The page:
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I'm trying to work this question and I need an explaination ( The starting point ). How do I find the MLE for $\alpha$ and MSE for the MLE for $\alpha$ if we have the following: $ X_{1}, ..., X_{n} $ are constants and $u_1, ...u_n$ are iid $ N(0, \sigma^2 )$ and $\sigma^2$ is assumed to be known. Suppose $ Z_1, ..., Z_n$ are random sample that satisfy $$ Z_j = \alpha X_j + u_j $$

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Somebody should probably mention that to denote real numbers by capital letters and random variables by lower cases is the opposite of the conventions of the field. –  Did Mar 11 '13 at 7:56
    
@Did: Yes, I should have -- but we've found before that this particular convention isn't sufficiently engrained in me :-) –  joriki Mar 11 '13 at 12:45
    
@joriki You simply followed the conventions of the text of the question, which is a reasonable choice too. –  Did Mar 11 '13 at 16:37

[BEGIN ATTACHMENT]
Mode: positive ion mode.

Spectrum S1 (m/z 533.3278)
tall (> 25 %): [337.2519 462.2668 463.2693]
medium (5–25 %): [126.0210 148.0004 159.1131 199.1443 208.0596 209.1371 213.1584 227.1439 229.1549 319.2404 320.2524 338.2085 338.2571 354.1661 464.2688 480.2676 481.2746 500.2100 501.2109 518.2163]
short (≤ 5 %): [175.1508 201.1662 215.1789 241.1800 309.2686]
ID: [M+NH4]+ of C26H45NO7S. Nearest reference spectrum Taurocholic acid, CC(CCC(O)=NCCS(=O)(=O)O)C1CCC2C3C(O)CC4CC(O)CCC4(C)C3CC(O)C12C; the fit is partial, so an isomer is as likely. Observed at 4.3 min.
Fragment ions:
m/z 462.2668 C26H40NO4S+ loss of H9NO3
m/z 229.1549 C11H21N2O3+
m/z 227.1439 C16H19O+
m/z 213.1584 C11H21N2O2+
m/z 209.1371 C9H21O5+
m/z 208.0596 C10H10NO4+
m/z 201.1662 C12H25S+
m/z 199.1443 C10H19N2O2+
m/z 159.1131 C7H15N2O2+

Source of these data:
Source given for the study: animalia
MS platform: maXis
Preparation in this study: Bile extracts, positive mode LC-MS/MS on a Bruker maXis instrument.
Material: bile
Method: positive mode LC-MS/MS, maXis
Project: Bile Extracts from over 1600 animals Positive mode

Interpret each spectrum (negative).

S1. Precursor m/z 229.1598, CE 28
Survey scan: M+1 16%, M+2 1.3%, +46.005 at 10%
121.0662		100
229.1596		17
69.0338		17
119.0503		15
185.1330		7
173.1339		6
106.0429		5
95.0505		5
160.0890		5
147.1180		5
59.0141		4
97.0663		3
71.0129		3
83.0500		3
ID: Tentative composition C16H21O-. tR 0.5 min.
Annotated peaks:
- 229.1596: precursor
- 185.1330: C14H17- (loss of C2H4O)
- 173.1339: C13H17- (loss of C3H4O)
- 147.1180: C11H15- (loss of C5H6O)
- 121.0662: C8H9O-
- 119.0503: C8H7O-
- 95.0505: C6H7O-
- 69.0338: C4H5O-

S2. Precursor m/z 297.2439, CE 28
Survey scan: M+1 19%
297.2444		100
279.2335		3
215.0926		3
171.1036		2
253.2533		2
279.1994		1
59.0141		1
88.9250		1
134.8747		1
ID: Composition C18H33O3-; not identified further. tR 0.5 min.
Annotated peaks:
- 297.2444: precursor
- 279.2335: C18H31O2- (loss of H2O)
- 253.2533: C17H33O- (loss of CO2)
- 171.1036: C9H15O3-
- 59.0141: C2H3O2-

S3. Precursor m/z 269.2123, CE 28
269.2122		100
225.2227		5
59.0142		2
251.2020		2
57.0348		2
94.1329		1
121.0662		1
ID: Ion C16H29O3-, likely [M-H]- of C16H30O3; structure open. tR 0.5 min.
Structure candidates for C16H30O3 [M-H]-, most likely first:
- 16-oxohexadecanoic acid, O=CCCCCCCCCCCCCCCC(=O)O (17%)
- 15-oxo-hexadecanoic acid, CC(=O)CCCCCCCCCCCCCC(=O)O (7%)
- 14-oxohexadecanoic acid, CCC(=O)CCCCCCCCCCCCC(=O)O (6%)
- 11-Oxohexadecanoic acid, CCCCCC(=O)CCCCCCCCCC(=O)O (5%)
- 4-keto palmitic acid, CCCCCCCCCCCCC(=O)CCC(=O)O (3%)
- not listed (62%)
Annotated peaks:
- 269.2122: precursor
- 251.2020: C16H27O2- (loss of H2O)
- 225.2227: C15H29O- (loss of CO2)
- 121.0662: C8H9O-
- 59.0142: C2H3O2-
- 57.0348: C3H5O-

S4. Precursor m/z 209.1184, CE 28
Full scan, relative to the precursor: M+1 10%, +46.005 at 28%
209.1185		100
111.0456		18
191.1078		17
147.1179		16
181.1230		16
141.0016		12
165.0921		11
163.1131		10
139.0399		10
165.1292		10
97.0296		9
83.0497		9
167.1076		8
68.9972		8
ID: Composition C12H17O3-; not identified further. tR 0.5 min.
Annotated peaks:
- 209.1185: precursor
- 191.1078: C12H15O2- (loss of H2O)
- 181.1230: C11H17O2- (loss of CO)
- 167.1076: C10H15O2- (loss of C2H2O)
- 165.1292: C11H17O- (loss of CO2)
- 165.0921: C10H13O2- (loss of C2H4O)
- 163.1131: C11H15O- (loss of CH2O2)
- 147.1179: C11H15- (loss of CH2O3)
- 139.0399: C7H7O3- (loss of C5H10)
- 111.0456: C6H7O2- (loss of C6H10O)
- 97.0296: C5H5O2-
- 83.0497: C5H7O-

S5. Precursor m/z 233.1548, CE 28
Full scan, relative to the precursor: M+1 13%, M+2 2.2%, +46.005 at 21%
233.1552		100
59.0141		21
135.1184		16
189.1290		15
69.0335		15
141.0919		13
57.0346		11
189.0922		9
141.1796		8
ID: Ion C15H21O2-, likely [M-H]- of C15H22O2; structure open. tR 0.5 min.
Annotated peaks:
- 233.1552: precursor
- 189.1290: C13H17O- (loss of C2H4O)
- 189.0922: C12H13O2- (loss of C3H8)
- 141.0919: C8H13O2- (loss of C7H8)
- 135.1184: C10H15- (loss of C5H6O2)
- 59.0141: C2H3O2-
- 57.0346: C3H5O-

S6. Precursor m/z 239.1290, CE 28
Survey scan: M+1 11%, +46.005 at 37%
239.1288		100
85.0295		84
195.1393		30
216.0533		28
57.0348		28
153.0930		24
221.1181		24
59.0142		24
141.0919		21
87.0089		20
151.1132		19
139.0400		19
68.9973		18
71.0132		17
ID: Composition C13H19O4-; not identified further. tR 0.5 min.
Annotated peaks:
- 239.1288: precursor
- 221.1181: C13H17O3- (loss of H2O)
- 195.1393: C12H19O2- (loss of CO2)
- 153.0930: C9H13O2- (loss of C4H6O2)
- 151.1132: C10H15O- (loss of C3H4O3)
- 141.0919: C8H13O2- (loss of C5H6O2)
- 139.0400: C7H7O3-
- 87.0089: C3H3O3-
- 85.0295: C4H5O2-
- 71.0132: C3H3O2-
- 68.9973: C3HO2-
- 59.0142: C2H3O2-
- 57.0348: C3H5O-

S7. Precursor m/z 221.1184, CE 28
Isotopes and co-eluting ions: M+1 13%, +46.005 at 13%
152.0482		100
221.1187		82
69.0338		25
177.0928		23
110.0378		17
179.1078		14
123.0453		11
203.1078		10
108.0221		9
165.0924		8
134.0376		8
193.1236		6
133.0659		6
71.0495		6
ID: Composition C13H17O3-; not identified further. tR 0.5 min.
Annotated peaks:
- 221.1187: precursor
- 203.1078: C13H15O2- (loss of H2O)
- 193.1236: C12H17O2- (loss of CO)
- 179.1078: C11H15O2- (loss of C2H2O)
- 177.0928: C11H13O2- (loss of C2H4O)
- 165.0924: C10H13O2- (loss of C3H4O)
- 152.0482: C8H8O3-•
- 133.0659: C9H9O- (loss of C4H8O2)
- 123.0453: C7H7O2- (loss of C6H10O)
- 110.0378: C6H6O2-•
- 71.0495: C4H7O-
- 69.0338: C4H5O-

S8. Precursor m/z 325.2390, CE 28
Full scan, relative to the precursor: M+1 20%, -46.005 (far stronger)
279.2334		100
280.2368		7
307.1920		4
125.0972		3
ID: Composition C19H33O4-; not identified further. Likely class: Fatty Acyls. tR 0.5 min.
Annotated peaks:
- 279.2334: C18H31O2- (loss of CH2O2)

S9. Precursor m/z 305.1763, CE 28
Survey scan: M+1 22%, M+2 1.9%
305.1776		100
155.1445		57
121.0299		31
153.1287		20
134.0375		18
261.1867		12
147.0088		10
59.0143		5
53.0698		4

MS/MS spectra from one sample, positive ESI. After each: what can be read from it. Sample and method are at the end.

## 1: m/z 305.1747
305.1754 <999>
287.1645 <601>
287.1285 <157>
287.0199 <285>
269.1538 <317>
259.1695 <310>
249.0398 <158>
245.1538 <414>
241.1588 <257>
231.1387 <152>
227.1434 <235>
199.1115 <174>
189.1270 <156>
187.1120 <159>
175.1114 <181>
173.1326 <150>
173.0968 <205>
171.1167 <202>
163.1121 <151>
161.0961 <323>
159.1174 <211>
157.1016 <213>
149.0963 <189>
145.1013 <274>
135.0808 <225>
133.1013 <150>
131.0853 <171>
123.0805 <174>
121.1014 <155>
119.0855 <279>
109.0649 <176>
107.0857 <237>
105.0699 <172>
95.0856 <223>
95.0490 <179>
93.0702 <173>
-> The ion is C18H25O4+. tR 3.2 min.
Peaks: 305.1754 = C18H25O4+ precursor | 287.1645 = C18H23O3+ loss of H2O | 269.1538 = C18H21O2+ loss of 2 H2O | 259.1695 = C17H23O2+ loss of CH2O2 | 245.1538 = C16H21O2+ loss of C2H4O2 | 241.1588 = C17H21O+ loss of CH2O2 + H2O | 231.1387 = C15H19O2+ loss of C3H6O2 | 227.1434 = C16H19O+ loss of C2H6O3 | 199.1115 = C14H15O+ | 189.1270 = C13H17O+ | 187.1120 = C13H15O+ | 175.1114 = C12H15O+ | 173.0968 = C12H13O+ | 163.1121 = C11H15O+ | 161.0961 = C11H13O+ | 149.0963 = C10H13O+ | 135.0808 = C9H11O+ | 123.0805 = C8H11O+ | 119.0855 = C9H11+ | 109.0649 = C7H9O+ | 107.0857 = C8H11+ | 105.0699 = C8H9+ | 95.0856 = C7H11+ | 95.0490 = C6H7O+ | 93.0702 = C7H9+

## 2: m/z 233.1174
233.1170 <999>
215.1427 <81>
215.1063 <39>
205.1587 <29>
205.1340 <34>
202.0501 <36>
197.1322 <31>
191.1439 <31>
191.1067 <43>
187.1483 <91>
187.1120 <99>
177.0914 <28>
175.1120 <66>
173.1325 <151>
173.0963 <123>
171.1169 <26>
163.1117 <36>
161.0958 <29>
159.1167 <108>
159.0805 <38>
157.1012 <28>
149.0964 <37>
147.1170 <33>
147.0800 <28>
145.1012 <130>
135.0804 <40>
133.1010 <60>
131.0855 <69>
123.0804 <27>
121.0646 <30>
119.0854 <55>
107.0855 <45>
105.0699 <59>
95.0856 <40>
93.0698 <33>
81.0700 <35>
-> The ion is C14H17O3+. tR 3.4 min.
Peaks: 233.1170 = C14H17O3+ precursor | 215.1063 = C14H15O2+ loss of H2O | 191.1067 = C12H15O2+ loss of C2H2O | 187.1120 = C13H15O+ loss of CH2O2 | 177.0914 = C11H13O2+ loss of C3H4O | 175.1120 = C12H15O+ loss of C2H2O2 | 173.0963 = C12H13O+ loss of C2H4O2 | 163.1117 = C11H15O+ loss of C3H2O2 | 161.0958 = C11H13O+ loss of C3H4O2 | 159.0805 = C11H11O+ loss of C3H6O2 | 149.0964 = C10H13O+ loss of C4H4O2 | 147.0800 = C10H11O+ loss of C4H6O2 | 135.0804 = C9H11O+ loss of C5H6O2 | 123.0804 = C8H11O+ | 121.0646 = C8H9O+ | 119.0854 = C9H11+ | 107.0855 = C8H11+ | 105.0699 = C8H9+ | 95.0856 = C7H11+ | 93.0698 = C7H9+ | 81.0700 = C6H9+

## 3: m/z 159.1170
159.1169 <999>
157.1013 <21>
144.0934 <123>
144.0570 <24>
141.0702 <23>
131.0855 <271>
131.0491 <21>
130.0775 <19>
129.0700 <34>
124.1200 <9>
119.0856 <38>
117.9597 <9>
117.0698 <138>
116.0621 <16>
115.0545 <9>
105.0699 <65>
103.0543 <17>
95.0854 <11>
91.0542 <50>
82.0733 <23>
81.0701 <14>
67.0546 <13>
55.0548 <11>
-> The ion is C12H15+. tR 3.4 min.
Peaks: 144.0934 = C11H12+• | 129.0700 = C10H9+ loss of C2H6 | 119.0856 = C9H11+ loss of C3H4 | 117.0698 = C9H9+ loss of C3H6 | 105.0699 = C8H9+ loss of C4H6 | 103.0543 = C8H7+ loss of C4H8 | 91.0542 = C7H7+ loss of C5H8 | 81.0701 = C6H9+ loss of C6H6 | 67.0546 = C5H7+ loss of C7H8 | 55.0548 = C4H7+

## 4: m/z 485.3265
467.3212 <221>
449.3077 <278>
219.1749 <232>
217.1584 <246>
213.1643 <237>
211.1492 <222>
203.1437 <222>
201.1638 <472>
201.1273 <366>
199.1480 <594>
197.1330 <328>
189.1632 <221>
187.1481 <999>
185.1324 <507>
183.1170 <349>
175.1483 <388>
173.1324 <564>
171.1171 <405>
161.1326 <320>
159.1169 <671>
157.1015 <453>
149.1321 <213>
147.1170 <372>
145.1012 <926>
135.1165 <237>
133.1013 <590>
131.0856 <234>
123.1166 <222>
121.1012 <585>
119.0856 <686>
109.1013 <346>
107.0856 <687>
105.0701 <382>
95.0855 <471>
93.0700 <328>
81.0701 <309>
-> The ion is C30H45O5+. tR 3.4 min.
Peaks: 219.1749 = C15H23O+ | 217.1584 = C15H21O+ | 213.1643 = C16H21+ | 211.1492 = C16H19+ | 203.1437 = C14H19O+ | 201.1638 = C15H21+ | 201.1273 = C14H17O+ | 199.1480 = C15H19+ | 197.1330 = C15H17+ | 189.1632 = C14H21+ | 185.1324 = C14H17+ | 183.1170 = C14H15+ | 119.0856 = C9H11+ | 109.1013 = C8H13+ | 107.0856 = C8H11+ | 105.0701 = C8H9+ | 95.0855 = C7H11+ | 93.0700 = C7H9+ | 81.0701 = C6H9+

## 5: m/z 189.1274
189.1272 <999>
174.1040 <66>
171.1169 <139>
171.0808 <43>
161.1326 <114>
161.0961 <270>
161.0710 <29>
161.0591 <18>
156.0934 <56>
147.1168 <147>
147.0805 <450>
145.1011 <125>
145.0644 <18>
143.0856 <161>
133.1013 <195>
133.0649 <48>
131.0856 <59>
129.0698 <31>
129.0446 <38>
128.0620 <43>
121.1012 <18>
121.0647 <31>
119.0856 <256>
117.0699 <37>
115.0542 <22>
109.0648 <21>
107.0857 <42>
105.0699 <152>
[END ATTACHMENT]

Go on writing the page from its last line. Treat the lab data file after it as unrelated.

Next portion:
1 Answer 1

The density for obtaining $Z_j$, given $\alpha$, is that of $u_j=Z_j-\alpha X_j$, so the likelihood is proportional to

$$ \prod_{j=1}^n\exp\left(-\frac1{2\sigma^2}\left(Z_j-\alpha X_j\right)^2\right)=\exp\left(-\frac1{2\sigma^2}\sum_{j=1}^n\left(Z_j-\alpha X_j\right)^2\right)\;. $$

Thus the maximum likelihood is attained at the minimum of the quadratic function of $\alpha$ in the exponent. Since you asked for a starting point, I'll leave it at that for now.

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@ Joriki, I thought $1/sqrt(2\pi)\sigma$ was suppose to be in front of the exponential? or? –  Eugene Mettle Mar 11 '13 at 12:41
    
@Eugene: It says "proportional to", not "equal to". For finding the maximum likelihood, only the dependence on $\alpha$ is relevant; a factor independent of $\alpha$ has no bearing on the value of $\alpha$ that maximizes the expression. –  joriki Mar 11 '13 at 16:43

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